Last Wednesday evening, I stood among 425 Catholic pilgrims from New Hampshire gathering around the Tourney fountain just outside old Quebec City at the start of our procession to the Cathedral de Notre Dame.
After our nine buses of pilgrims from the Diocese of Manchester arrived, we were preparing to take our first steps to celebrate the 350th anniversary of the founding of the parish of Notre-Dame de Quebec, the “mother parish” of all the other parishes in Canada and the United States.
Our journey began with Bishop Peter A. Libasci leading the group of priests, seminarians, and other religious and lay people through the cobbled streets of old Quebec as the group recited the “Hail Mary” prayer. We proceeded to Notre-Dame Cathedral, where Cardinal Gerald C. Lacroix — who grew up in Manchester and graduated from Trinity High School in the city — joyfully greeted and welcomed us, and the pilgrimage officially began with a prayer service.
It was an impressive sight. Since our group was one of the largest to make a pilgrimage to Quebec City, roads leading up to Notre-Dame were blocked off as we filled the streets, an inspiring statement to the people of Quebec that the Catholic faith is alive and strong.
Certainly, one couldn’t miss the larger-than-life puppet figures that led our procession. They represented two of the founders of the Catholic Church in Canada, Marie de L’Incarnation and Francois de Laval, both recently recognized by Pope Francis as saints.
A pilgrimage is much more than a trip to a religious site; it is a journey of faith. As Bishop Libasci said, “In a very real way, a pilgrimage reminds us that we are always on a journey. While we travel through this life on earth, with its many turns, beauties, wonders and people, always we are on our way toward heaven.”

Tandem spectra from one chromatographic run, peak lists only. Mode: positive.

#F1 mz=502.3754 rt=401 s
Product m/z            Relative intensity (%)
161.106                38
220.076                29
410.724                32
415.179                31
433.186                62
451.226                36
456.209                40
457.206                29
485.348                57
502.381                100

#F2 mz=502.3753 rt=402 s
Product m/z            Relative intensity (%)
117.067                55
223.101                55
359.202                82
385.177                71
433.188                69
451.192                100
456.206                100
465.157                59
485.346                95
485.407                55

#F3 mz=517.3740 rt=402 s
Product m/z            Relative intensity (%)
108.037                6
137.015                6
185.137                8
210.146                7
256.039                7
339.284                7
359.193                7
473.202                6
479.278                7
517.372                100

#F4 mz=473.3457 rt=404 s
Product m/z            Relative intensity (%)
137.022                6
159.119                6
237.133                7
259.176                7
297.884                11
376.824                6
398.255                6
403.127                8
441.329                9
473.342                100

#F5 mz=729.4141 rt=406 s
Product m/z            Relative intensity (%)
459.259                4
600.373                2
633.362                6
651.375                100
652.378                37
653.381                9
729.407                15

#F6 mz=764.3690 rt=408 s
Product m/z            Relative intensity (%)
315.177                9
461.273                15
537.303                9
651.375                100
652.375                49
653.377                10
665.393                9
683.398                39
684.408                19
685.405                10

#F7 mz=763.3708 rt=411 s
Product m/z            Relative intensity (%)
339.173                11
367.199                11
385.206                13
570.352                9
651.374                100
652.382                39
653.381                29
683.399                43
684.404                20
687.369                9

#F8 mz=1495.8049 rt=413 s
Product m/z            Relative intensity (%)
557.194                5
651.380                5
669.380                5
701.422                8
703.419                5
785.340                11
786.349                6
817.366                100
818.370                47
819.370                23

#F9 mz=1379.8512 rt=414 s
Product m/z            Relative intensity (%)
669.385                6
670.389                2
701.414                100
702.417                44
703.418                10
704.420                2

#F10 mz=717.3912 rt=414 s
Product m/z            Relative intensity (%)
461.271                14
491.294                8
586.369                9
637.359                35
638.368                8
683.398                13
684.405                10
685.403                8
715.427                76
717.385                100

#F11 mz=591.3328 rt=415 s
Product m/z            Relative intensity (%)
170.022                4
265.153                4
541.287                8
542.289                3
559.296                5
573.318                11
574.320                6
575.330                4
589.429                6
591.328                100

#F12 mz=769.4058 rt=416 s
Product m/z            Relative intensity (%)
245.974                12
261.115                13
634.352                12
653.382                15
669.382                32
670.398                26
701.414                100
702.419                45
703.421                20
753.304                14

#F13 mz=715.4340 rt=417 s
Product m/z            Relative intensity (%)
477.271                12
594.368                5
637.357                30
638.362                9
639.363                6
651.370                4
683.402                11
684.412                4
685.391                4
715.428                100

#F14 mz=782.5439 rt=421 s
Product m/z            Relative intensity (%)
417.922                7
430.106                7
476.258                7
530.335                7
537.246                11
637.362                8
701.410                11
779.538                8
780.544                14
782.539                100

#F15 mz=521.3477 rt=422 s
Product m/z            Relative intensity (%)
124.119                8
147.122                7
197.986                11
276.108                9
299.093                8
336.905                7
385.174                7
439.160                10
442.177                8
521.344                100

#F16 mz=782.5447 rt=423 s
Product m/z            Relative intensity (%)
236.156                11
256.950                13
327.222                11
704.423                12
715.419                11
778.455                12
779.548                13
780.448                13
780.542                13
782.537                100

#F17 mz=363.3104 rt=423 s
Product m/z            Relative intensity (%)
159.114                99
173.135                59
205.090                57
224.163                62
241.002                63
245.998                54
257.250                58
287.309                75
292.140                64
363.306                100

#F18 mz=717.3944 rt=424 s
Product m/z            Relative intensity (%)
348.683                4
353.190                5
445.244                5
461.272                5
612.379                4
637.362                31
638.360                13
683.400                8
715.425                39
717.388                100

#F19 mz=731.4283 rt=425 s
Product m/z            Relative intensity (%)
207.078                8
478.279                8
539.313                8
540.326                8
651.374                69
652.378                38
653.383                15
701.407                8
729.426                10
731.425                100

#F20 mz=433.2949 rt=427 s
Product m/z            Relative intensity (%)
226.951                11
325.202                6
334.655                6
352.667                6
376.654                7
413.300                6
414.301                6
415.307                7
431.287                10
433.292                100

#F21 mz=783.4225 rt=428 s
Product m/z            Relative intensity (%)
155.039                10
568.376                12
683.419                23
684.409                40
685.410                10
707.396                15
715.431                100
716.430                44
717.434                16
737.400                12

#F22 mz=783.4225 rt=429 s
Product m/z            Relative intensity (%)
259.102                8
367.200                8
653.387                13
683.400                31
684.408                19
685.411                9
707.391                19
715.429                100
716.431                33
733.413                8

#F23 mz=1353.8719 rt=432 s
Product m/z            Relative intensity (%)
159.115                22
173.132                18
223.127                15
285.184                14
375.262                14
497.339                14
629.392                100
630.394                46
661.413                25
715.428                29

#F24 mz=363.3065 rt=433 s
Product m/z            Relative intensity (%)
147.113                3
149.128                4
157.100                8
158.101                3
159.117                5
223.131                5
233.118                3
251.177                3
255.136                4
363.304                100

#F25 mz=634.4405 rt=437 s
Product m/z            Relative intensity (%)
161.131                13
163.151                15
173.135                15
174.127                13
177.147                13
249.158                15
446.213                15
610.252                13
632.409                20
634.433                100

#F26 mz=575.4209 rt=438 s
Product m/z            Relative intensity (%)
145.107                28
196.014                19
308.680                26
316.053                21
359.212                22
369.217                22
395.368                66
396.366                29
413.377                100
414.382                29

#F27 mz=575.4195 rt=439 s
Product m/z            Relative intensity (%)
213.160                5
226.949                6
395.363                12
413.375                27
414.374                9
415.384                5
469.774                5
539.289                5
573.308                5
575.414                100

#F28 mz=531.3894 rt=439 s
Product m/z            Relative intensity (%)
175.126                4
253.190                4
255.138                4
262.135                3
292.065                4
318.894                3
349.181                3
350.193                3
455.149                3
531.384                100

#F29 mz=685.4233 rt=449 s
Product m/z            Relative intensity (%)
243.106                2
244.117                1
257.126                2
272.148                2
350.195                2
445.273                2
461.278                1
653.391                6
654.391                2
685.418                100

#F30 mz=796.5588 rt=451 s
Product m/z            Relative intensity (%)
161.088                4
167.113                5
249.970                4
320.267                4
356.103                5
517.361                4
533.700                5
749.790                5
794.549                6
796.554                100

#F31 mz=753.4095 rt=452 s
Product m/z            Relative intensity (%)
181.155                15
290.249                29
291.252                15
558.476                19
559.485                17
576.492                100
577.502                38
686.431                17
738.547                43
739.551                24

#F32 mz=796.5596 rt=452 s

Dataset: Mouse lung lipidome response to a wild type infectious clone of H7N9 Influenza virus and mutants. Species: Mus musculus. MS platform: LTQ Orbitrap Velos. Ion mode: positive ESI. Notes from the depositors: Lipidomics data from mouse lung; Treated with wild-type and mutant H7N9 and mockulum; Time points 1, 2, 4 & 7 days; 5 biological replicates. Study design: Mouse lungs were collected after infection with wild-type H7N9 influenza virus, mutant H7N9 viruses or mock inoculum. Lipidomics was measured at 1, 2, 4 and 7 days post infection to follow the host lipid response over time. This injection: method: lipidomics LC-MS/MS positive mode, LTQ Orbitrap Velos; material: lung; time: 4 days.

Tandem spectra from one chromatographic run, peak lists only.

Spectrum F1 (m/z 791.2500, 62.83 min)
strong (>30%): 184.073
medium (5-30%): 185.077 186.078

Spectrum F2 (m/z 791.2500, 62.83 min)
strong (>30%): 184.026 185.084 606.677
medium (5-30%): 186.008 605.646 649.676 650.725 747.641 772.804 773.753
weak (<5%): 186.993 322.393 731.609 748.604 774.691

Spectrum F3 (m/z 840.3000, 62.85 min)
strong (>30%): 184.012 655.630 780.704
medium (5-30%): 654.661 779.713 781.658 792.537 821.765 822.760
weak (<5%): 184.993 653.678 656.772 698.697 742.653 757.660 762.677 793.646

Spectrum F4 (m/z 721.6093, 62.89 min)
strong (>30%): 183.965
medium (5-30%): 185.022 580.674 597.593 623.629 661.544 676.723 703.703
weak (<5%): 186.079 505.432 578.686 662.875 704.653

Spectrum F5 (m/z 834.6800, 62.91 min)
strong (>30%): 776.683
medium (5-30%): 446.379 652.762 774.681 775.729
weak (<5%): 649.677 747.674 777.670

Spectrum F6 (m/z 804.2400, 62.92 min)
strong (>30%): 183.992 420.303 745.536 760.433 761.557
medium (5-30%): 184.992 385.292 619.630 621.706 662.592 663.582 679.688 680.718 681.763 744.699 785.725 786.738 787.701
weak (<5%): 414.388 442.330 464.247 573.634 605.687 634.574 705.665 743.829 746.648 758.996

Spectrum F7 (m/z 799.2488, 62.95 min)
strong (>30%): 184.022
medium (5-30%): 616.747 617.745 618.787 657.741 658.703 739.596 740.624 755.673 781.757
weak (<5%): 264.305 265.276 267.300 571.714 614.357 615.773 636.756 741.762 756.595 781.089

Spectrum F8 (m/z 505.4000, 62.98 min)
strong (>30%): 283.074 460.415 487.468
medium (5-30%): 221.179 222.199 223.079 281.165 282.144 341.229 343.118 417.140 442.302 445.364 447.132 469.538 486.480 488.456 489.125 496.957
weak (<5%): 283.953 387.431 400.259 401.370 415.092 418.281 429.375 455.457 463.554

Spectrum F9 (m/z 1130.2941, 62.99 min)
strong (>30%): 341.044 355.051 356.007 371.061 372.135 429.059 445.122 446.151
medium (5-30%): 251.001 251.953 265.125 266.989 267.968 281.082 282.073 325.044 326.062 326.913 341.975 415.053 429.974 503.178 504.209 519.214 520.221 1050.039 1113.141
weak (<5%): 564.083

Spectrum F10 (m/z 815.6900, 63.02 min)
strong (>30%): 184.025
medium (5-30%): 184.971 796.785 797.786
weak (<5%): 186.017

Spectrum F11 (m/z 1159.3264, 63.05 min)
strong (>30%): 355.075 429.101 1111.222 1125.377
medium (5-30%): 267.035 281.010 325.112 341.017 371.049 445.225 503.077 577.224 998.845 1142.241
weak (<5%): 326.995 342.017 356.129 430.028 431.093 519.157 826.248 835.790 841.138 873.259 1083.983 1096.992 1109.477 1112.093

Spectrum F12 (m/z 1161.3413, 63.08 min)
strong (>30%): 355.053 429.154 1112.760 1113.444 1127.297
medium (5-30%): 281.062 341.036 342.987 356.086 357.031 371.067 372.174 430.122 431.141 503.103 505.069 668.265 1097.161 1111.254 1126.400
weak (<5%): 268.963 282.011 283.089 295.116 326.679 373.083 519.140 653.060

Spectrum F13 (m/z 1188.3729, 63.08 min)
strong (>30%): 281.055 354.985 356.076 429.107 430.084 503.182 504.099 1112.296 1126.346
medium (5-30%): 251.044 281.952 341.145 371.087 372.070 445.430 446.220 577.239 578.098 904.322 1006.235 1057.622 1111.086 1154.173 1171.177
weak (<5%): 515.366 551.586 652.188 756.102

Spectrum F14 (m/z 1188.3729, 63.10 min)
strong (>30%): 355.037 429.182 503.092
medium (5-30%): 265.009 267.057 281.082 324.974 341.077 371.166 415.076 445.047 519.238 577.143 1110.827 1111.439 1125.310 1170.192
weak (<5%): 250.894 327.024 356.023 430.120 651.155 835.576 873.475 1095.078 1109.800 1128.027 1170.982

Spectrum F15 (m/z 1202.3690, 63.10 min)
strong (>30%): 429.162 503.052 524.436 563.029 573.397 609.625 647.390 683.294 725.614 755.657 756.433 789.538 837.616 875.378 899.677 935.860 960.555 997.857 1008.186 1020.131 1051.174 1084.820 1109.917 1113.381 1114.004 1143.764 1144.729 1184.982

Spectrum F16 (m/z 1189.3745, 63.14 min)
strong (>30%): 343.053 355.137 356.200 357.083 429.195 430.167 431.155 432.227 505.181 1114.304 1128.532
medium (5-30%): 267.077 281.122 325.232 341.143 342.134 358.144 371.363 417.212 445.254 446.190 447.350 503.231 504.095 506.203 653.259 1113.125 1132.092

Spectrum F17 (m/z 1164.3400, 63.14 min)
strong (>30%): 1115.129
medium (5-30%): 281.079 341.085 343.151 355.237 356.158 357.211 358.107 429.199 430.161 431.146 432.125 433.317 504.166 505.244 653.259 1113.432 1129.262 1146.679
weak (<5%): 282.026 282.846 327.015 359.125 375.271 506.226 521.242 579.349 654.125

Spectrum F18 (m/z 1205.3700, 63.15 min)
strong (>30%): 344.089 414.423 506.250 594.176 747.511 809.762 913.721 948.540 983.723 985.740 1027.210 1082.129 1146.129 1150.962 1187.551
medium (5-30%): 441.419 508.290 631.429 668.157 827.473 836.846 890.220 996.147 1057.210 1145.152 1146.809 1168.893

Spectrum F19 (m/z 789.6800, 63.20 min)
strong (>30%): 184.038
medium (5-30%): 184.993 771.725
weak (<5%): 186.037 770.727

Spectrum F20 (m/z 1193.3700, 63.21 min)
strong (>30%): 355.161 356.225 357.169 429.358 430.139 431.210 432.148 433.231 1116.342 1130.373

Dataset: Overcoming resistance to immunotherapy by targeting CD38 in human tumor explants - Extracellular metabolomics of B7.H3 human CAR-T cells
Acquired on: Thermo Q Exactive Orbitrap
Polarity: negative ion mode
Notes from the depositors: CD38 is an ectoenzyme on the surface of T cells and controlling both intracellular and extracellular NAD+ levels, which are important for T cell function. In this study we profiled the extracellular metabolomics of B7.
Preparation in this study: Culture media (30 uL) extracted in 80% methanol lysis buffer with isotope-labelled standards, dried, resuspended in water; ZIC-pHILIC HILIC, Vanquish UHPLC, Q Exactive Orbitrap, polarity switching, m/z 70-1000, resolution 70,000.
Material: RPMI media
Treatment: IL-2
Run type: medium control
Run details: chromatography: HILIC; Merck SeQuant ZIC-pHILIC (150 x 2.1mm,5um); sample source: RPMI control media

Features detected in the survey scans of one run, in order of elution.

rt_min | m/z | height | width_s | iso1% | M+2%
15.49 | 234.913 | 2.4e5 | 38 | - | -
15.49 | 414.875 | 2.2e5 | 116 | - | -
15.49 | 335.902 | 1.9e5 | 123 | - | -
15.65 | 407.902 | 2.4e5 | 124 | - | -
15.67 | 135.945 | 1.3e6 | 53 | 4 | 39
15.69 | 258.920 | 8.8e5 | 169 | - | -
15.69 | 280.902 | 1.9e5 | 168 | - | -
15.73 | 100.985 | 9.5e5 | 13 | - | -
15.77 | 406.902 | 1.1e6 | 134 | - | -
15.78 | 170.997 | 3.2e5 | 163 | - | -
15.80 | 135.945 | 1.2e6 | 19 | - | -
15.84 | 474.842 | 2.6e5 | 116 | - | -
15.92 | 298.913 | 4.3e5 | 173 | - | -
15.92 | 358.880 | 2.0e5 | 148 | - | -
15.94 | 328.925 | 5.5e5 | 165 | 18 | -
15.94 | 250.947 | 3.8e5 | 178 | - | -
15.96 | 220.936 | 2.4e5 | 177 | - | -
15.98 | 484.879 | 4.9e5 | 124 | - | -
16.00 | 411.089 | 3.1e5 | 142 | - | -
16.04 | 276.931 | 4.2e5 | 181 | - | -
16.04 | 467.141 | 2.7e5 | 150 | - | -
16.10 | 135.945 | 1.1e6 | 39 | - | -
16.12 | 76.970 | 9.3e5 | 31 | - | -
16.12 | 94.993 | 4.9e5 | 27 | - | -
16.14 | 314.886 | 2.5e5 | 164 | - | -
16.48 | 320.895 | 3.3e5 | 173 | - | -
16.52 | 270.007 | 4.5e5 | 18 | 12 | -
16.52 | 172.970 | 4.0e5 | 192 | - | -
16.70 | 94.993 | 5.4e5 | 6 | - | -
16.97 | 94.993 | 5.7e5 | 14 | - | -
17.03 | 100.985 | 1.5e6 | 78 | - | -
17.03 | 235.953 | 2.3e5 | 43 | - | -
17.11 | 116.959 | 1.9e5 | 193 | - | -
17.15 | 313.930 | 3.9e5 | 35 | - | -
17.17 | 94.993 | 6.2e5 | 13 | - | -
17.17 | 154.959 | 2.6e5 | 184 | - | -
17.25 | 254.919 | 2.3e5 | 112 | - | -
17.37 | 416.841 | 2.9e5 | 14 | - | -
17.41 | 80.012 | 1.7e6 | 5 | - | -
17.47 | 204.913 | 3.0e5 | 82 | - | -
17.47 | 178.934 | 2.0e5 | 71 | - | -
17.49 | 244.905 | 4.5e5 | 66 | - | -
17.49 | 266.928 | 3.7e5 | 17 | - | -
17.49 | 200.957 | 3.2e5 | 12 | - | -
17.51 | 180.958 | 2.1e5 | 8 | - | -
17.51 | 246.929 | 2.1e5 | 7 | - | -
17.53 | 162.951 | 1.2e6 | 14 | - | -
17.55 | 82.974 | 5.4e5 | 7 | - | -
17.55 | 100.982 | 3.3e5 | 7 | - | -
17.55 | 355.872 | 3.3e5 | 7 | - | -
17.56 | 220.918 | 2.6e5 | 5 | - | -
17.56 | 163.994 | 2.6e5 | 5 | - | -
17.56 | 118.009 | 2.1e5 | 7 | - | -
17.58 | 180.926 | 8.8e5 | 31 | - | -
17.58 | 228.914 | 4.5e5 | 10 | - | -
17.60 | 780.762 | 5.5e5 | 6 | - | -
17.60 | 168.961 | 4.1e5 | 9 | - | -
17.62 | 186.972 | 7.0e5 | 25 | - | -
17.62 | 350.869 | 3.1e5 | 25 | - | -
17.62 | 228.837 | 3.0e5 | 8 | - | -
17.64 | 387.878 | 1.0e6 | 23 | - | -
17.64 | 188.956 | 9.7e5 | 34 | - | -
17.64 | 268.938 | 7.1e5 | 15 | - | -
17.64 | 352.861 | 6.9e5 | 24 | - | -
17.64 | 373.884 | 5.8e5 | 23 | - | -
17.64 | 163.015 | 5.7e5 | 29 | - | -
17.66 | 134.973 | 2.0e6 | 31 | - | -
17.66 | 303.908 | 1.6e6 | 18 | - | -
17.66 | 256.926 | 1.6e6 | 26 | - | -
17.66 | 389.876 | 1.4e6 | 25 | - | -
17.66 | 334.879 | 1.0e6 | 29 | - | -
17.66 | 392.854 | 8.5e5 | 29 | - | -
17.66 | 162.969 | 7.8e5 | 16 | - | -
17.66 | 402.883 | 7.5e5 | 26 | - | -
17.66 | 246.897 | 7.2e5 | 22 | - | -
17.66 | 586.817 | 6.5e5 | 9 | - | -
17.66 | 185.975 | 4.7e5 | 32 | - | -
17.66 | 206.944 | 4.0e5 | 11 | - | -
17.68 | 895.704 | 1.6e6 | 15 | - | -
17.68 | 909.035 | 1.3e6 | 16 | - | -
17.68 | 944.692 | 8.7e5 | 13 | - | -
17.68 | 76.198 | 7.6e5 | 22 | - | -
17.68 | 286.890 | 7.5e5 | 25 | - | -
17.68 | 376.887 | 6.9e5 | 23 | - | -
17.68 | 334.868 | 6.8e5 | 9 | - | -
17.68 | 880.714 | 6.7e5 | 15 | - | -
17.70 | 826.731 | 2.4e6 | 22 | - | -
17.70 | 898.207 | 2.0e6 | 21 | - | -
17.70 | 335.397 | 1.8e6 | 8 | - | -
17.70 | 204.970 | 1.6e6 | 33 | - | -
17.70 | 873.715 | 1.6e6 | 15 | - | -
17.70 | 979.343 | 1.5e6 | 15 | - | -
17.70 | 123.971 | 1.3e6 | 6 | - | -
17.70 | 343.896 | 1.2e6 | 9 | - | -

A pilgrim goes to a holy place to encounter God, to be in His presence, to worship Him and to open one’s heart to Him. The pilgrim offers different kinds of prayers: prayers of praise and adoration to the Lord for His goodness and holiness; prayers of thanksgiving for the blessings he or she has received; prayers of intentions for personal needs; prayers imploring the graces necessary in life; and prayers asking for forgiveness of sins committed.
Pilgrims on this journey had the unique opportunity to pass through the new Holy Door at Notre-Dame, the seventh Holy Door in the Catholic world (four are in Rome, one in Ars-sur-Formans, France, the other in Santiago de Compostela in Spain). A light shines through the cross on the Holy Door at Notre-Dame, illuminating the way for pilgrims as they approach the bronze image of Jesus with his arms outstretched in a welcoming gesture.
Passing through the Holy Door is a spiritual undertaking, which can be experienced by any person of good will. It is the chance to ask the Lord to help us transform in our lives that which must be changed, and then to advance with confidence and hope.
Cardinal Lacroix suggested that each pilgrim as they push open the door say: “Here I am Lord, poor, weak, a sinner ... but I trust in You!” Then, he said, as they labor to close the heavy door, they could say: “Lord, I shut the door of my heart to sin, to evil, to all that leads me away from You. I want to walk with You and follow You.”
Opened during the jubilee year, the door will be locked on Dec. 28 until the next time the Holy Doors in Rome are opened, in 2025.
We also visited the Basilica of Ste. Anne de Beaupre, 20 miles east of Quebec City. That visit was a very personal experience for the many pilgrims who could trace their family histories to the Quebec province. Some remembered visiting the Basilica as children.
Nevertheless, this part of our pilgrimage was an extraordinary experience for all the pilgrims as we filled the magnificent halls of the Basilica and participated in a beautiful Mass with our very own Bishop as the celebrant. What a glorious moment!
But the pilgrimage was not all history lessons, prayers, and worship. There was a grand banquet where all the pilgrims gathered together to share a meal, stories and laughter. Throughout the three-day journey, there was a sense of family, community and fellowship.
On our final day, at the closing liturgy, Cardinal Lacroix gave an inspiring homily: “I hope you had an uplifting experience during this pilgrimage and will respond to the call to be a holy people. That is what this world needs. You are more than disciples and idle hands but a light of Christ.”
Lacroix encouraged the pilgrims to be missionary disciples, to go out into the world and to share their faith, their trust in God, and their joy in the Gospels. He asked us all to consider, “What sign of hope will you become?”
Kathryn Costa works in the Communications Office at the Diocese of Manchester.